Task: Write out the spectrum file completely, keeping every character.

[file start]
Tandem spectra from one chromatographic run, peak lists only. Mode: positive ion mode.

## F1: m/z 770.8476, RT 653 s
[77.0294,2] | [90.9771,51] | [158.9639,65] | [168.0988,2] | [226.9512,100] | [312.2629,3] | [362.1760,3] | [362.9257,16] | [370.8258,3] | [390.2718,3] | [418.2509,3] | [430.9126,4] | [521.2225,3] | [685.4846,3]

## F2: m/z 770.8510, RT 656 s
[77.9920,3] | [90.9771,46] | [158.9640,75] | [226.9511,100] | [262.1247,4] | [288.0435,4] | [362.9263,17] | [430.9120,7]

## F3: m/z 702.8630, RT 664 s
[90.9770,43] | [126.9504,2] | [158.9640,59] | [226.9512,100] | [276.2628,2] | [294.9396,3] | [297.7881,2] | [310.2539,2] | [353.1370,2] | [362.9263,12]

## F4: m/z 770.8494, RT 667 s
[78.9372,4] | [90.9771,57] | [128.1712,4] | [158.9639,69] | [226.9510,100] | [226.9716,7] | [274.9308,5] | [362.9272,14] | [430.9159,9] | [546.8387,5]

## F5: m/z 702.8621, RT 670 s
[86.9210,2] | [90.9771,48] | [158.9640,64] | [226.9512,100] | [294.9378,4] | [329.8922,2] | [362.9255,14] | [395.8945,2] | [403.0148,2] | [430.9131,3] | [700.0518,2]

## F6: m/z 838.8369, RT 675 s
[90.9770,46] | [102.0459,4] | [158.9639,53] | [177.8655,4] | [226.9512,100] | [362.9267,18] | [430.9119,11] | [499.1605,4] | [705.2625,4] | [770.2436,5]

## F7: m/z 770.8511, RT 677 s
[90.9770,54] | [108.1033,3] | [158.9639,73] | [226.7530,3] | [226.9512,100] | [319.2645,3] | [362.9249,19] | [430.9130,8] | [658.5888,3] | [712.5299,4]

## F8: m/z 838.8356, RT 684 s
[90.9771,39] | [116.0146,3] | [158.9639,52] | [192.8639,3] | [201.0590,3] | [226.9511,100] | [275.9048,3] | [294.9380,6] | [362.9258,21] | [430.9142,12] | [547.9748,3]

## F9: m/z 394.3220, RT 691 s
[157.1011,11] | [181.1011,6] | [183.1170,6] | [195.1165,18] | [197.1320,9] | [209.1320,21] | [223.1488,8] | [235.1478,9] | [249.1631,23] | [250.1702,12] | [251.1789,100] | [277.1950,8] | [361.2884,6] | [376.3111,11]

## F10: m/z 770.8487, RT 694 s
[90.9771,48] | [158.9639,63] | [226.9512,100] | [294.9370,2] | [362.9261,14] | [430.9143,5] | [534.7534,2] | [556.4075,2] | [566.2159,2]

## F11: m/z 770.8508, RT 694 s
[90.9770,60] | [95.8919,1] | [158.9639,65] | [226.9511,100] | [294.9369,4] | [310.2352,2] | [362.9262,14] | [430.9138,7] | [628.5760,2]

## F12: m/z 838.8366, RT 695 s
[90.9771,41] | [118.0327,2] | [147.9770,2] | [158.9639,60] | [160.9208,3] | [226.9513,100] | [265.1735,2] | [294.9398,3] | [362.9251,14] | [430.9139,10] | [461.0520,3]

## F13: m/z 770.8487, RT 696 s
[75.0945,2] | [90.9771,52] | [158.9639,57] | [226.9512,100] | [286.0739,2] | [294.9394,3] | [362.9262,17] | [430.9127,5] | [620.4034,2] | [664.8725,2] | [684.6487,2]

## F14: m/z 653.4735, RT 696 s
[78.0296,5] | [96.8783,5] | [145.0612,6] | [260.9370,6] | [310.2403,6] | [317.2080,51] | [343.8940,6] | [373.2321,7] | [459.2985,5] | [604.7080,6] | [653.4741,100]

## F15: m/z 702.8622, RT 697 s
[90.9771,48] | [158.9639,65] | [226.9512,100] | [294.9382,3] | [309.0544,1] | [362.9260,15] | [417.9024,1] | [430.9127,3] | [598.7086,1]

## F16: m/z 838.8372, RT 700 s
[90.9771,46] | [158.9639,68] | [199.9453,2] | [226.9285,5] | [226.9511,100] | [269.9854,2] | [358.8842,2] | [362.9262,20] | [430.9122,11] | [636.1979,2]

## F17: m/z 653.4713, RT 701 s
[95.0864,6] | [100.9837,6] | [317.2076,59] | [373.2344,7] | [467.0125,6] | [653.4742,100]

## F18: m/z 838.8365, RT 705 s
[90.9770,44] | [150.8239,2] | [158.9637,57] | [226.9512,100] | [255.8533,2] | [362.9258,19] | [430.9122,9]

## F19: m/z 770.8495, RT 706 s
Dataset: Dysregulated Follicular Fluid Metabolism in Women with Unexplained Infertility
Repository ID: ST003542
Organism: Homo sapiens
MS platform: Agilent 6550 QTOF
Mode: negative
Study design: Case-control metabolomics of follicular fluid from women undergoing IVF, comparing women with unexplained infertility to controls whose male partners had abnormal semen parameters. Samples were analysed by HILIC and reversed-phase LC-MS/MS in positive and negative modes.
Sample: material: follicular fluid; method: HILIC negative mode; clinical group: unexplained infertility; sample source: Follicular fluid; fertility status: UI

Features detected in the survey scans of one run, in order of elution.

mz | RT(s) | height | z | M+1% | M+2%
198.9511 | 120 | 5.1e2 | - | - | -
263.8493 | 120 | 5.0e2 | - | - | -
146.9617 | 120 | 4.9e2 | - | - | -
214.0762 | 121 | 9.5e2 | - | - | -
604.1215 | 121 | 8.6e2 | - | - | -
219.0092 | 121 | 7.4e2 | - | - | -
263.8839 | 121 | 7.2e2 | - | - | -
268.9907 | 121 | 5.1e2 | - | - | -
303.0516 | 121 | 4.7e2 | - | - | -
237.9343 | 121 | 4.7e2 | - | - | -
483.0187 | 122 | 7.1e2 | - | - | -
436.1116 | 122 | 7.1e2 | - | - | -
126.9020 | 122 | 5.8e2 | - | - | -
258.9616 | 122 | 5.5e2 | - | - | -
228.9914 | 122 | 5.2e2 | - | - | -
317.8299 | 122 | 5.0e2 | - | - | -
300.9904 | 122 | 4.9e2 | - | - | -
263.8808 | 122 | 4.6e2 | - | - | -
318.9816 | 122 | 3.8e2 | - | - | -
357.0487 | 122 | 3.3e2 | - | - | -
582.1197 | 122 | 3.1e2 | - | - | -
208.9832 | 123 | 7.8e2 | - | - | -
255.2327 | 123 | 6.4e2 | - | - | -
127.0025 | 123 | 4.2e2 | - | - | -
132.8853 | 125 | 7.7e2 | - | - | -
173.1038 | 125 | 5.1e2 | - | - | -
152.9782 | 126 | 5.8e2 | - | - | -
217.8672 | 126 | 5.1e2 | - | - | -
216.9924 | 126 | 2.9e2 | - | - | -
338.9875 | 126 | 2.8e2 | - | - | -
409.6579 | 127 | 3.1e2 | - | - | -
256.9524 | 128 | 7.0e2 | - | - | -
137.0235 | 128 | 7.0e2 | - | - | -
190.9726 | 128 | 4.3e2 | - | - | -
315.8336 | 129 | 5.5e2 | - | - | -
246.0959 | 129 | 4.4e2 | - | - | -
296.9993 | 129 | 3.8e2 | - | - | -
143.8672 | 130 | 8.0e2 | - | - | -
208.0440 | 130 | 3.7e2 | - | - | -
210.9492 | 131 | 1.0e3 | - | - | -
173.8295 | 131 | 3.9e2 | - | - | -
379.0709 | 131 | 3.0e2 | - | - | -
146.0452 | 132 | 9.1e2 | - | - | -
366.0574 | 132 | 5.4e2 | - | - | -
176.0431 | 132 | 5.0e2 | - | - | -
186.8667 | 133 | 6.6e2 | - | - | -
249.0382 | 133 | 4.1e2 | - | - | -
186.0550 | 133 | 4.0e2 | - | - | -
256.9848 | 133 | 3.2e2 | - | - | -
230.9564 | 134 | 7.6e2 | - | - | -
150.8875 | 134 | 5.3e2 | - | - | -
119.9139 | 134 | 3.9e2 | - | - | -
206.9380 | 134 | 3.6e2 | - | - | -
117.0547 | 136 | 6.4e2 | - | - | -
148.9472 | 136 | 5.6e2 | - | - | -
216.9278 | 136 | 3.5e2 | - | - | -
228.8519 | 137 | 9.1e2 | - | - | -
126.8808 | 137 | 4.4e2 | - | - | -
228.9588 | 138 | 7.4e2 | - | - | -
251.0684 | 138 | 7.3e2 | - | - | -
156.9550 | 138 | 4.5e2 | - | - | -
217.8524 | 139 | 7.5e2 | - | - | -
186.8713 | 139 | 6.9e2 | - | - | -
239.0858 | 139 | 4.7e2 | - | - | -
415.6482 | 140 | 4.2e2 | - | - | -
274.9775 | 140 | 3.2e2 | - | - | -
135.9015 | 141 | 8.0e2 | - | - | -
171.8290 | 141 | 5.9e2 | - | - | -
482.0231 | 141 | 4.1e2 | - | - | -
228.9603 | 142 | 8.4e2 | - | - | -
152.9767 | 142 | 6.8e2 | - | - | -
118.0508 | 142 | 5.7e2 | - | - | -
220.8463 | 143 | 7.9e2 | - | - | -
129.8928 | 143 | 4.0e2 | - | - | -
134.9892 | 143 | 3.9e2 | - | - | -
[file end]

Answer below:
Tandem spectra from one chromatographic run, peak lists only. Mode: positive ion mode.

## F1: m/z 770.8476, RT 653 s
[77.0294,2] | [90.9771,51] | [158.9639,65] | [168.0988,2] | [226.9512,100] | [312.2629,3] | [362.1760,3] | [362.9257,16] | [370.8258,3] | [390.2718,3] | [418.2509,3] | [430.9126,4] | [521.2225,3] | [685.4846,3]

## F2: m/z 770.8510, RT 656 s
[77.9920,3] | [90.9771,46] | [158.9640,75] | [226.9511,100] | [262.1247,4] | [288.0435,4] | [362.9263,17] | [430.9120,7]

## F3: m/z 702.8630, RT 664 s
[90.9770,43] | [126.9504,2] | [158.9640,59] | [226.9512,100] | [276.2628,2] | [294.9396,3] | [297.7881,2] | [310.2539,2] | [353.1370,2] | [362.9263,12]

## F4: m/z 770.8494, RT 667 s
[78.9372,4] | [90.9771,57] | [128.1712,4] | [158.9639,69] | [226.9510,100] | [226.9716,7] | [274.9308,5] | [362.9272,14] | [430.9159,9] | [546.8387,5]

## F5: m/z 702.8621, RT 670 s
[86.9210,2] | [90.9771,48] | [158.9640,64] | [226.9512,100] | [294.9378,4] | [329.8922,2] | [362.9255,14] | [395.8945,2] | [403.0148,2] | [430.9131,3] | [700.0518,2]

## F6: m/z 838.8369, RT 675 s
[90.9770,46] | [102.0459,4] | [158.9639,53] | [177.8655,4] | [226.9512,100] | [362.9267,18] | [430.9119,11] | [499.1605,4] | [705.2625,4] | [770.2436,5]

## F7: m/z 770.8511, RT 677 s
[90.9770,54] | [108.1033,3] | [158.9639,73] | [226.7530,3] | [226.9512,100] | [319.2645,3] | [362.9249,19] | [430.9130,8] | [658.5888,3] | [712.5299,4]

## F8: m/z 838.8356, RT 684 s
[90.9771,39] | [116.0146,3] | [158.9639,52] | [192.8639,3] | [201.0590,3] | [226.9511,100] | [275.9048,3] | [294.9380,6] | [362.9258,21] | [430.9142,12] | [547.9748,3]

## F9: m/z 394.3220, RT 691 s
[157.1011,11] | [181.1011,6] | [183.1170,6] | [195.1165,18] | [197.1320,9] | [209.1320,21] | [223.1488,8] | [235.1478,9] | [249.1631,23] | [250.1702,12] | [251.1789,100] | [277.1950,8] | [361.2884,6] | [376.3111,11]

## F10: m/z 770.8487, RT 694 s
[90.9771,48] | [158.9639,63] | [226.9512,100] | [294.9370,2] | [362.9261,14] | [430.9143,5] | [534.7534,2] | [556.4075,2] | [566.2159,2]

## F11: m/z 770.8508, RT 694 s
[90.9770,60] | [95.8919,1] | [158.9639,65] | [226.9511,100] | [294.9369,4] | [310.2352,2] | [362.9262,14] | [430.9138,7] | [628.5760,2]

## F12: m/z 838.8366, RT 695 s
[90.9771,41] | [118.0327,2] | [147.9770,2] | [158.9639,60] | [160.9208,3] | [226.9513,100] | [265.1735,2] | [294.9398,3] | [362.9251,14] | [430.9139,10] | [461.0520,3]

## F13: m/z 770.8487, RT 696 s
[75.0945,2] | [90.9771,52] | [158.9639,57] | [226.9512,100] | [286.0739,2] | [294.9394,3] | [362.9262,17] | [430.9127,5] | [620.4034,2] | [664.8725,2] | [684.6487,2]

## F14: m/z 653.4735, RT 696 s
[78.0296,5] | [96.8783,5] | [145.0612,6] | [260.9370,6] | [310.2403,6] | [317.2080,51] | [343.8940,6] | [373.2321,7] | [459.2985,5] | [604.7080,6] | [653.4741,100]

## F15: m/z 702.8622, RT 697 s
[90.9771,48] | [158.9639,65] | [226.9512,100] | [294.9382,3] | [309.0544,1] | [362.9260,15] | [417.9024,1] | [430.9127,3] | [598.7086,1]

## F16: m/z 838.8372, RT 700 s
[90.9771,46] | [158.9639,68] | [199.9453,2] | [226.9285,5] | [226.9511,100] | [269.9854,2] | [358.8842,2] | [362.9262,20] | [430.9122,11] | [636.1979,2]

## F17: m/z 653.4713, RT 701 s
[95.0864,6] | [100.9837,6] | [317.2076,59] | [373.2344,7] | [467.0125,6] | [653.4742,100]

## F18: m/z 838.8365, RT 705 s
[90.9770,44] | [150.8239,2] | [158.9637,57] | [226.9512,100] | [255.8533,2] | [362.9258,19] | [430.9122,9]

## F19: m/z 770.8495, RT 706 s
Dataset: Dysregulated Follicular Fluid Metabolism in Women with Unexplained Infertility
Repository ID: ST003542
Organism: Homo sapiens
MS platform: Agilent 6550 QTOF
Mode: negative
Study design: Case-control metabolomics of follicular fluid from women undergoing IVF, comparing women with unexplained infertility to controls whose male partners had abnormal semen parameters. Samples were analysed by HILIC and reversed-phase LC-MS/MS in positive and negative modes.
Sample: material: follicular fluid; method: HILIC negative mode; clinical group: unexplained infertility; sample source: Follicular fluid; fertility status: UI

Features detected in the survey scans of one run, in order of elution.

mz | RT(s) | height | z | M+1% | M+2%
198.9511 | 120 | 5.1e2 | - | - | -
263.8493 | 120 | 5.0e2 | - | - | -
146.9617 | 120 | 4.9e2 | - | - | -
214.0762 | 121 | 9.5e2 | - | - | -
604.1215 | 121 | 8.6e2 | - | - | -
219.0092 | 121 | 7.4e2 | - | - | -
263.8839 | 121 | 7.2e2 | - | - | -
268.9907 | 121 | 5.1e2 | - | - | -
303.0516 | 121 | 4.7e2 | - | - | -
237.9343 | 121 | 4.7e2 | - | - | -
483.0187 | 122 | 7.1e2 | - | - | -
436.1116 | 122 | 7.1e2 | - | - | -
126.9020 | 122 | 5.8e2 | - | - | -
258.9616 | 122 | 5.5e2 | - | - | -
228.9914 | 122 | 5.2e2 | - | - | -
317.8299 | 122 | 5.0e2 | - | - | -
300.9904 | 122 | 4.9e2 | - | - | -
263.8808 | 122 | 4.6e2 | - | - | -
318.9816 | 122 | 3.8e2 | - | - | -
357.0487 | 122 | 3.3e2 | - | - | -
582.1197 | 122 | 3.1e2 | - | - | -
208.9832 | 123 | 7.8e2 | - | - | -
255.2327 | 123 | 6.4e2 | - | - | -
127.0025 | 123 | 4.2e2 | - | - | -
132.8853 | 125 | 7.7e2 | - | - | -
173.1038 | 125 | 5.1e2 | - | - | -
152.9782 | 126 | 5.8e2 | - | - | -
217.8672 | 126 | 5.1e2 | - | - | -
216.9924 | 126 | 2.9e2 | - | - | -
338.9875 | 126 | 2.8e2 | - | - | -
409.6579 | 127 | 3.1e2 | - | - | -
256.9524 | 128 | 7.0e2 | - | - | -
137.0235 | 128 | 7.0e2 | - | - | -
190.9726 | 128 | 4.3e2 | - | - | -
315.8336 | 129 | 5.5e2 | - | - | -
246.0959 | 129 | 4.4e2 | - | - | -
296.9993 | 129 | 3.8e2 | - | - | -
143.8672 | 130 | 8.0e2 | - | - | -
208.0440 | 130 | 3.7e2 | - | - | -
210.9492 | 131 | 1.0e3 | - | - | -
173.8295 | 131 | 3.9e2 | - | - | -
379.0709 | 131 | 3.0e2 | - | - | -
146.0452 | 132 | 9.1e2 | - | - | -
366.0574 | 132 | 5.4e2 | - | - | -
176.0431 | 132 | 5.0e2 | - | - | -
186.8667 | 133 | 6.6e2 | - | - | -
249.0382 | 133 | 4.1e2 | - | - | -
186.0550 | 133 | 4.0e2 | - | - | -
256.9848 | 133 | 3.2e2 | - | - | -
230.9564 | 134 | 7.6e2 | - | - | -
150.8875 | 134 | 5.3e2 | - | - | -
119.9139 | 134 | 3.9e2 | - | - | -
206.9380 | 134 | 3.6e2 | - | - | -
117.0547 | 136 | 6.4e2 | - | - | -
148.9472 | 136 | 5.6e2 | - | - | -
216.9278 | 136 | 3.5e2 | - | - | -
228.8519 | 137 | 9.1e2 | - | - | -
126.8808 | 137 | 4.4e2 | - | - | -
228.9588 | 138 | 7.4e2 | - | - | -
251.0684 | 138 | 7.3e2 | - | - | -
156.9550 | 138 | 4.5e2 | - | - | -
217.8524 | 139 | 7.5e2 | - | - | -
186.8713 | 139 | 6.9e2 | - | - | -
239.0858 | 139 | 4.7e2 | - | - | -
415.6482 | 140 | 4.2e2 | - | - | -
274.9775 | 140 | 3.2e2 | - | - | -
135.9015 | 141 | 8.0e2 | - | - | -
171.8290 | 141 | 5.9e2 | - | - | -
482.0231 | 141 | 4.1e2 | - | - | -
228.9603 | 142 | 8.4e2 | - | - | -
152.9767 | 142 | 6.8e2 | - | - | -
118.0508 | 142 | 5.7e2 | - | - | -
220.8463 | 143 | 7.9e2 | - | - | -
129.8928 | 143 | 4.0e2 | - | - | -
134.9892 | 143 | 3.9e2 | - | - | -